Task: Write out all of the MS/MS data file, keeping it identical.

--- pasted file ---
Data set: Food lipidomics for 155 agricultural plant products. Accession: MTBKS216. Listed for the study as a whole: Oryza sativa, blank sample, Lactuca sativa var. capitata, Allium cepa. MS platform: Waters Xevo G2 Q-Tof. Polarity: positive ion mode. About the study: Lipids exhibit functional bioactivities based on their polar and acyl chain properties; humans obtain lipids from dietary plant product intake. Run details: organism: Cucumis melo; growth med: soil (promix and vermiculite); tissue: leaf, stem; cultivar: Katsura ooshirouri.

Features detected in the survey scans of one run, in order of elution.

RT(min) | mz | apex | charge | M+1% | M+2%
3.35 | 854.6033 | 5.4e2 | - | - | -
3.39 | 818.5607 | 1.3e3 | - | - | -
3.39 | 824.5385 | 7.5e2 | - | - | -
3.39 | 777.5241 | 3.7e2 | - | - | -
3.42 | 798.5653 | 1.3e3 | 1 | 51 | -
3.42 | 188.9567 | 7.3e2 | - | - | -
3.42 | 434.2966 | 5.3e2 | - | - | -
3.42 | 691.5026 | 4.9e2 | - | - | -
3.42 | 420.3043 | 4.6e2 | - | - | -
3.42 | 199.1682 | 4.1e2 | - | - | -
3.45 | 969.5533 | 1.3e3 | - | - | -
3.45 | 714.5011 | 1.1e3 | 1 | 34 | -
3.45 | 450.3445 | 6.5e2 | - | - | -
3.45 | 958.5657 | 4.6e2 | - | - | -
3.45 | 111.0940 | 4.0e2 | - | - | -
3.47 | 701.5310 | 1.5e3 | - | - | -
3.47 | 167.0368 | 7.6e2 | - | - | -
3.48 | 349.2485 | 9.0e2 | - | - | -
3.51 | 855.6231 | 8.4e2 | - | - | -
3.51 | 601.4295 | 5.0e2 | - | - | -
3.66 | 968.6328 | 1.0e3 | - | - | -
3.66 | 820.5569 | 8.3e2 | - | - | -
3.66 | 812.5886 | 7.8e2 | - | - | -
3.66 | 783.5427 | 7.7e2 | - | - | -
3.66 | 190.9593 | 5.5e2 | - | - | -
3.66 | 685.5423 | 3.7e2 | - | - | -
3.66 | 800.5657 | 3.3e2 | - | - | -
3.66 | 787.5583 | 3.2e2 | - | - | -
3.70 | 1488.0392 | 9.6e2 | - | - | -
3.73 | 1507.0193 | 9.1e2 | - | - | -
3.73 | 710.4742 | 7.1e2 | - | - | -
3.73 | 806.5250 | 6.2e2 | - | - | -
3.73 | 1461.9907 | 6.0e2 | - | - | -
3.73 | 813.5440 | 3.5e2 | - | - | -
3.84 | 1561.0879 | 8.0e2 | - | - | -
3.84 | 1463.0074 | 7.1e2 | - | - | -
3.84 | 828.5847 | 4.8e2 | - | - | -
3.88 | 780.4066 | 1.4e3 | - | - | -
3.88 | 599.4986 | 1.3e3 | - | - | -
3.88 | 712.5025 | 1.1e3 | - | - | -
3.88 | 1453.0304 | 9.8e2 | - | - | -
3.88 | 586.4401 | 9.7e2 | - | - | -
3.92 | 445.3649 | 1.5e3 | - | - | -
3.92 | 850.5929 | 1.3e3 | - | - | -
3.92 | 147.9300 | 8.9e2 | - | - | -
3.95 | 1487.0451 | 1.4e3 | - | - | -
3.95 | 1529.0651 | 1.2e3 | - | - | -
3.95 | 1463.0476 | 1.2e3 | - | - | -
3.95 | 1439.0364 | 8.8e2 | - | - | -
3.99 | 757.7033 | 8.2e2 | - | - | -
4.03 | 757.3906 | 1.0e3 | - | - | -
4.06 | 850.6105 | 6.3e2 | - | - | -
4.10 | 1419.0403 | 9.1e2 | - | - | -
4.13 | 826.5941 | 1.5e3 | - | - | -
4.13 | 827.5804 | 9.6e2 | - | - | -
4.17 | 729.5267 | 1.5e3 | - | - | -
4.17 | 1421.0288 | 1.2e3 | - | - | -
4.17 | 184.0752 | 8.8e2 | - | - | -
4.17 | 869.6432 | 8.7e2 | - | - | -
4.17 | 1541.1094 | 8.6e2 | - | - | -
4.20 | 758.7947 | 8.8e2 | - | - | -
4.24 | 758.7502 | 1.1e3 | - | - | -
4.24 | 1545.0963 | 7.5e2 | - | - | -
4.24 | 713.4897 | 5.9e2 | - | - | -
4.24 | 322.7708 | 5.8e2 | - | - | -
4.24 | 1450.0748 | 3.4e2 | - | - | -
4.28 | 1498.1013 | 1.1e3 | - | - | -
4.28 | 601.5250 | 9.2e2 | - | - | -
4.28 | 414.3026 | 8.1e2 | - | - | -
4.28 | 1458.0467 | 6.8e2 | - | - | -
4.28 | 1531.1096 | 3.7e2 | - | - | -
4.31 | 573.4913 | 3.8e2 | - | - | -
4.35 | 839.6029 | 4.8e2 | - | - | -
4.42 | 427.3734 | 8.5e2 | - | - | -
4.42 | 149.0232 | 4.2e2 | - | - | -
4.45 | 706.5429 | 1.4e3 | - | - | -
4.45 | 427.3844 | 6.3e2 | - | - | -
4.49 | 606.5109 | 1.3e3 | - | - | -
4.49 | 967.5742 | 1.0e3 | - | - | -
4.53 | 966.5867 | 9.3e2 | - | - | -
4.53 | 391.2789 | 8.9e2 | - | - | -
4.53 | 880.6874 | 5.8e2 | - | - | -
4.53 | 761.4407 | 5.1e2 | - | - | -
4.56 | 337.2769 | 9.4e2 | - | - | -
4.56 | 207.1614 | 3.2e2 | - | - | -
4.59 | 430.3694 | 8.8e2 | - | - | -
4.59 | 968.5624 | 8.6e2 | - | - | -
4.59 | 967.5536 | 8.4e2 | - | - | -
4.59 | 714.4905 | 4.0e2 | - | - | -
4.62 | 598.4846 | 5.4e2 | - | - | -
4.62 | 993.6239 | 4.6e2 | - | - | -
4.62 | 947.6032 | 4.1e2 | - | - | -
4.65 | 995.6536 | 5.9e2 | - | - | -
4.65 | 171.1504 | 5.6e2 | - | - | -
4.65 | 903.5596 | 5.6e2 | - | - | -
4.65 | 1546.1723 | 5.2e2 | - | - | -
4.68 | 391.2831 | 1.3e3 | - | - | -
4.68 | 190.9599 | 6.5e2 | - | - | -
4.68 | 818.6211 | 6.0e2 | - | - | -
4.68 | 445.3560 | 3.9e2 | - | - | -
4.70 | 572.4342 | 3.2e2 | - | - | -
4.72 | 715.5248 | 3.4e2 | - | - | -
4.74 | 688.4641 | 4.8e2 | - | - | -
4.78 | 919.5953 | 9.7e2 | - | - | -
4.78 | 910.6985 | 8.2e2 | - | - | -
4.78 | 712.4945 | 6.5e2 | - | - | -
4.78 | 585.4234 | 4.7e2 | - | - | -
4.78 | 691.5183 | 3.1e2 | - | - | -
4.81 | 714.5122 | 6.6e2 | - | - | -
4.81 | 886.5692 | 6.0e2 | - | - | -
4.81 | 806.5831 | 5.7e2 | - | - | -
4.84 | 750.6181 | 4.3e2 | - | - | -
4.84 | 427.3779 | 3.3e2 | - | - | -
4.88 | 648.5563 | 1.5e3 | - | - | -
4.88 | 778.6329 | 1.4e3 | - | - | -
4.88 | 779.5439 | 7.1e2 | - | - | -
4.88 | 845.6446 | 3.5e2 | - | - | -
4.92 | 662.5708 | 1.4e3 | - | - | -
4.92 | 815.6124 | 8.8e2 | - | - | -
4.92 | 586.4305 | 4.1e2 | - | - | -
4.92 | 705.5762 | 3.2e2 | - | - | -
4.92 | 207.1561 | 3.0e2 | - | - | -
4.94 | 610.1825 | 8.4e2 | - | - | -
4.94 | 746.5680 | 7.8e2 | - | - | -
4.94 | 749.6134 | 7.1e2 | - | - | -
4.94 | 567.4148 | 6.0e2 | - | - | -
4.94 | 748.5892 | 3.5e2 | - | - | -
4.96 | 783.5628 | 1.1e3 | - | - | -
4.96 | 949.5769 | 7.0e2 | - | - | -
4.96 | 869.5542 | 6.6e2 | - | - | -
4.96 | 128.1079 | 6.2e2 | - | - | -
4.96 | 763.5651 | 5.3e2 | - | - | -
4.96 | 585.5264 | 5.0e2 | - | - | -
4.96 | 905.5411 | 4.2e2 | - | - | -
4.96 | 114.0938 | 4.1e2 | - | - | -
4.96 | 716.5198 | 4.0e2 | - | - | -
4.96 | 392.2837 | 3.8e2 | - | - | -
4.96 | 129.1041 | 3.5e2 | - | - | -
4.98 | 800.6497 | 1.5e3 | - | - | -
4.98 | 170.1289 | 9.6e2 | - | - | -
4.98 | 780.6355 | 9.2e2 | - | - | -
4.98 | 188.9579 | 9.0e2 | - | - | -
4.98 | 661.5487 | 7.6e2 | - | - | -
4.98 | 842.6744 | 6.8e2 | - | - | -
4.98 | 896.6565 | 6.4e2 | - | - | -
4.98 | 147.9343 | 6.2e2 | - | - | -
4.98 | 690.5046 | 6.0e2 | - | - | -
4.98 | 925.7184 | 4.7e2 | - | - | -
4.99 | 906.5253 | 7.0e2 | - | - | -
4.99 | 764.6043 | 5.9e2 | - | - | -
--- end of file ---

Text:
Data set: Food lipidomics for 155 agricultural plant products. Accession: MTBKS216. Listed for the study as a whole: Oryza sativa, blank sample, Lactuca sativa var. capitata, Allium cepa. MS platform: Waters Xevo G2 Q-Tof. Polarity: positive ion mode. About the study: Lipids exhibit functional bioactivities based on their polar and acyl chain properties; humans obtain lipids from dietary plant product intake. Run details: organism: Cucumis melo; growth med: soil (promix and vermiculite); tissue: leaf, stem; cultivar: Katsura ooshirouri.

Features detected in the survey scans of one run, in order of elution.

RT(min) | mz | apex | charge | M+1% | M+2%
3.35 | 854.6033 | 5.4e2 | - | - | -
3.39 | 818.5607 | 1.3e3 | - | - | -
3.39 | 824.5385 | 7.5e2 | - | - | -
3.39 | 777.5241 | 3.7e2 | - | - | -
3.42 | 798.5653 | 1.3e3 | 1 | 51 | -
3.42 | 188.9567 | 7.3e2 | - | - | -
3.42 | 434.2966 | 5.3e2 | - | - | -
3.42 | 691.5026 | 4.9e2 | - | - | -
3.42 | 420.3043 | 4.6e2 | - | - | -
3.42 | 199.1682 | 4.1e2 | - | - | -
3.45 | 969.5533 | 1.3e3 | - | - | -
3.45 | 714.5011 | 1.1e3 | 1 | 34 | -
3.45 | 450.3445 | 6.5e2 | - | - | -
3.45 | 958.5657 | 4.6e2 | - | - | -
3.45 | 111.0940 | 4.0e2 | - | - | -
3.47 | 701.5310 | 1.5e3 | - | - | -
3.47 | 167.0368 | 7.6e2 | - | - | -
3.48 | 349.2485 | 9.0e2 | - | - | -
3.51 | 855.6231 | 8.4e2 | - | - | -
3.51 | 601.4295 | 5.0e2 | - | - | -
3.66 | 968.6328 | 1.0e3 | - | - | -
3.66 | 820.5569 | 8.3e2 | - | - | -
3.66 | 812.5886 | 7.8e2 | - | - | -
3.66 | 783.5427 | 7.7e2 | - | - | -
3.66 | 190.9593 | 5.5e2 | - | - | -
3.66 | 685.5423 | 3.7e2 | - | - | -
3.66 | 800.5657 | 3.3e2 | - | - | -
3.66 | 787.5583 | 3.2e2 | - | - | -
3.70 | 1488.0392 | 9.6e2 | - | - | -
3.73 | 1507.0193 | 9.1e2 | - | - | -
3.73 | 710.4742 | 7.1e2 | - | - | -
3.73 | 806.5250 | 6.2e2 | - | - | -
3.73 | 1461.9907 | 6.0e2 | - | - | -
3.73 | 813.5440 | 3.5e2 | - | - | -
3.84 | 1561.0879 | 8.0e2 | - | - | -
3.84 | 1463.0074 | 7.1e2 | - | - | -
3.84 | 828.5847 | 4.8e2 | - | - | -
3.88 | 780.4066 | 1.4e3 | - | - | -
3.88 | 599.4986 | 1.3e3 | - | - | -
3.88 | 712.5025 | 1.1e3 | - | - | -
3.88 | 1453.0304 | 9.8e2 | - | - | -
3.88 | 586.4401 | 9.7e2 | - | - | -
3.92 | 445.3649 | 1.5e3 | - | - | -
3.92 | 850.5929 | 1.3e3 | - | - | -
3.92 | 147.9300 | 8.9e2 | - | - | -
3.95 | 1487.0451 | 1.4e3 | - | - | -
3.95 | 1529.0651 | 1.2e3 | - | - | -
3.95 | 1463.0476 | 1.2e3 | - | - | -
3.95 | 1439.0364 | 8.8e2 | - | - | -
3.99 | 757.7033 | 8.2e2 | - | - | -
4.03 | 757.3906 | 1.0e3 | - | - | -
4.06 | 850.6105 | 6.3e2 | - | - | -
4.10 | 1419.0403 | 9.1e2 | - | - | -
4.13 | 826.5941 | 1.5e3 | - | - | -
4.13 | 827.5804 | 9.6e2 | - | - | -
4.17 | 729.5267 | 1.5e3 | - | - | -
4.17 | 1421.0288 | 1.2e3 | - | - | -
4.17 | 184.0752 | 8.8e2 | - | - | -
4.17 | 869.6432 | 8.7e2 | - | - | -
4.17 | 1541.1094 | 8.6e2 | - | - | -
4.20 | 758.7947 | 8.8e2 | - | - | -
4.24 | 758.7502 | 1.1e3 | - | - | -
4.24 | 1545.0963 | 7.5e2 | - | - | -
4.24 | 713.4897 | 5.9e2 | - | - | -
4.24 | 322.7708 | 5.8e2 | - | - | -
4.24 | 1450.0748 | 3.4e2 | - | - | -
4.28 | 1498.1013 | 1.1e3 | - | - | -
4.28 | 601.5250 | 9.2e2 | - | - | -
4.28 | 414.3026 | 8.1e2 | - | - | -
4.28 | 1458.0467 | 6.8e2 | - | - | -
4.28 | 1531.1096 | 3.7e2 | - | - | -
4.31 | 573.4913 | 3.8e2 | - | - | -
4.35 | 839.6029 | 4.8e2 | - | - | -
4.42 | 427.3734 | 8.5e2 | - | - | -
4.42 | 149.0232 | 4.2e2 | - | - | -
4.45 | 706.5429 | 1.4e3 | - | - | -
4.45 | 427.3844 | 6.3e2 | - | - | -
4.49 | 606.5109 | 1.3e3 | - | - | -
4.49 | 967.5742 | 1.0e3 | - | - | -
4.53 | 966.5867 | 9.3e2 | - | - | -
4.53 | 391.2789 | 8.9e2 | - | - | -
4.53 | 880.6874 | 5.8e2 | - | - | -
4.53 | 761.4407 | 5.1e2 | - | - | -
4.56 | 337.2769 | 9.4e2 | - | - | -
4.56 | 207.1614 | 3.2e2 | - | - | -
4.59 | 430.3694 | 8.8e2 | - | - | -
4.59 | 968.5624 | 8.6e2 | - | - | -
4.59 | 967.5536 | 8.4e2 | - | - | -
4.59 | 714.4905 | 4.0e2 | - | - | -
4.62 | 598.4846 | 5.4e2 | - | - | -
4.62 | 993.6239 | 4.6e2 | - | - | -
4.62 | 947.6032 | 4.1e2 | - | - | -
4.65 | 995.6536 | 5.9e2 | - | - | -
4.65 | 171.1504 | 5.6e2 | - | - | -
4.65 | 903.5596 | 5.6e2 | - | - | -
4.65 | 1546.1723 | 5.2e2 | - | - | -
4.68 | 391.2831 | 1.3e3 | - | - | -
4.68 | 190.9599 | 6.5e2 | - | - | -
4.68 | 818.6211 | 6.0e2 | - | - | -
4.68 | 445.3560 | 3.9e2 | - | - | -
4.70 | 572.4342 | 3.2e2 | - | - | -
4.72 | 715.5248 | 3.4e2 | - | - | -
4.74 | 688.4641 | 4.8e2 | - | - | -
4.78 | 919.5953 | 9.7e2 | - | - | -
4.78 | 910.6985 | 8.2e2 | - | - | -
4.78 | 712.4945 | 6.5e2 | - | - | -
4.78 | 585.4234 | 4.7e2 | - | - | -
4.78 | 691.5183 | 3.1e2 | - | - | -
4.81 | 714.5122 | 6.6e2 | - | - | -
4.81 | 886.5692 | 6.0e2 | - | - | -
4.81 | 806.5831 | 5.7e2 | - | - | -
4.84 | 750.6181 | 4.3e2 | - | - | -
4.84 | 427.3779 | 3.3e2 | - | - | -
4.88 | 648.5563 | 1.5e3 | - | - | -
4.88 | 778.6329 | 1.4e3 | - | - | -
4.88 | 779.5439 | 7.1e2 | - | - | -
4.88 | 845.6446 | 3.5e2 | - | - | -
4.92 | 662.5708 | 1.4e3 | - | - | -
4.92 | 815.6124 | 8.8e2 | - | - | -
4.92 | 586.4305 | 4.1e2 | - | - | -
4.92 | 705.5762 | 3.2e2 | - | - | -
4.92 | 207.1561 | 3.0e2 | - | - | -
4.94 | 610.1825 | 8.4e2 | - | - | -
4.94 | 746.5680 | 7.8e2 | - | - | -
4.94 | 749.6134 | 7.1e2 | - | - | -
4.94 | 567.4148 | 6.0e2 | - | - | -
4.94 | 748.5892 | 3.5e2 | - | - | -
4.96 | 783.5628 | 1.1e3 | - | - | -
4.96 | 949.5769 | 7.0e2 | - | - | -
4.96 | 869.5542 | 6.6e2 | - | - | -
4.96 | 128.1079 | 6.2e2 | - | - | -
4.96 | 763.5651 | 5.3e2 | - | - | -
4.96 | 585.5264 | 5.0e2 | - | - | -
4.96 | 905.5411 | 4.2e2 | - | - | -
4.96 | 114.0938 | 4.1e2 | - | - | -
4.96 | 716.5198 | 4.0e2 | - | - | -
4.96 | 392.2837 | 3.8e2 | - | - | -
4.96 | 129.1041 | 3.5e2 | - | - | -
4.98 | 800.6497 | 1.5e3 | - | - | -
4.98 | 170.1289 | 9.6e2 | - | - | -
4.98 | 780.6355 | 9.2e2 | - | - | -
4.98 | 188.9579 | 9.0e2 | - | - | -
4.98 | 661.5487 | 7.6e2 | - | - | -
4.98 | 842.6744 | 6.8e2 | - | - | -
4.98 | 896.6565 | 6.4e2 | - | - | -
4.98 | 147.9343 | 6.2e2 | - | - | -
4.98 | 690.5046 | 6.0e2 | - | - | -
4.98 | 925.7184 | 4.7e2 | - | - | -
4.99 | 906.5253 | 7.0e2 | - | - | -
4.99 | 764.6043 | 5.9e2 | - | - | -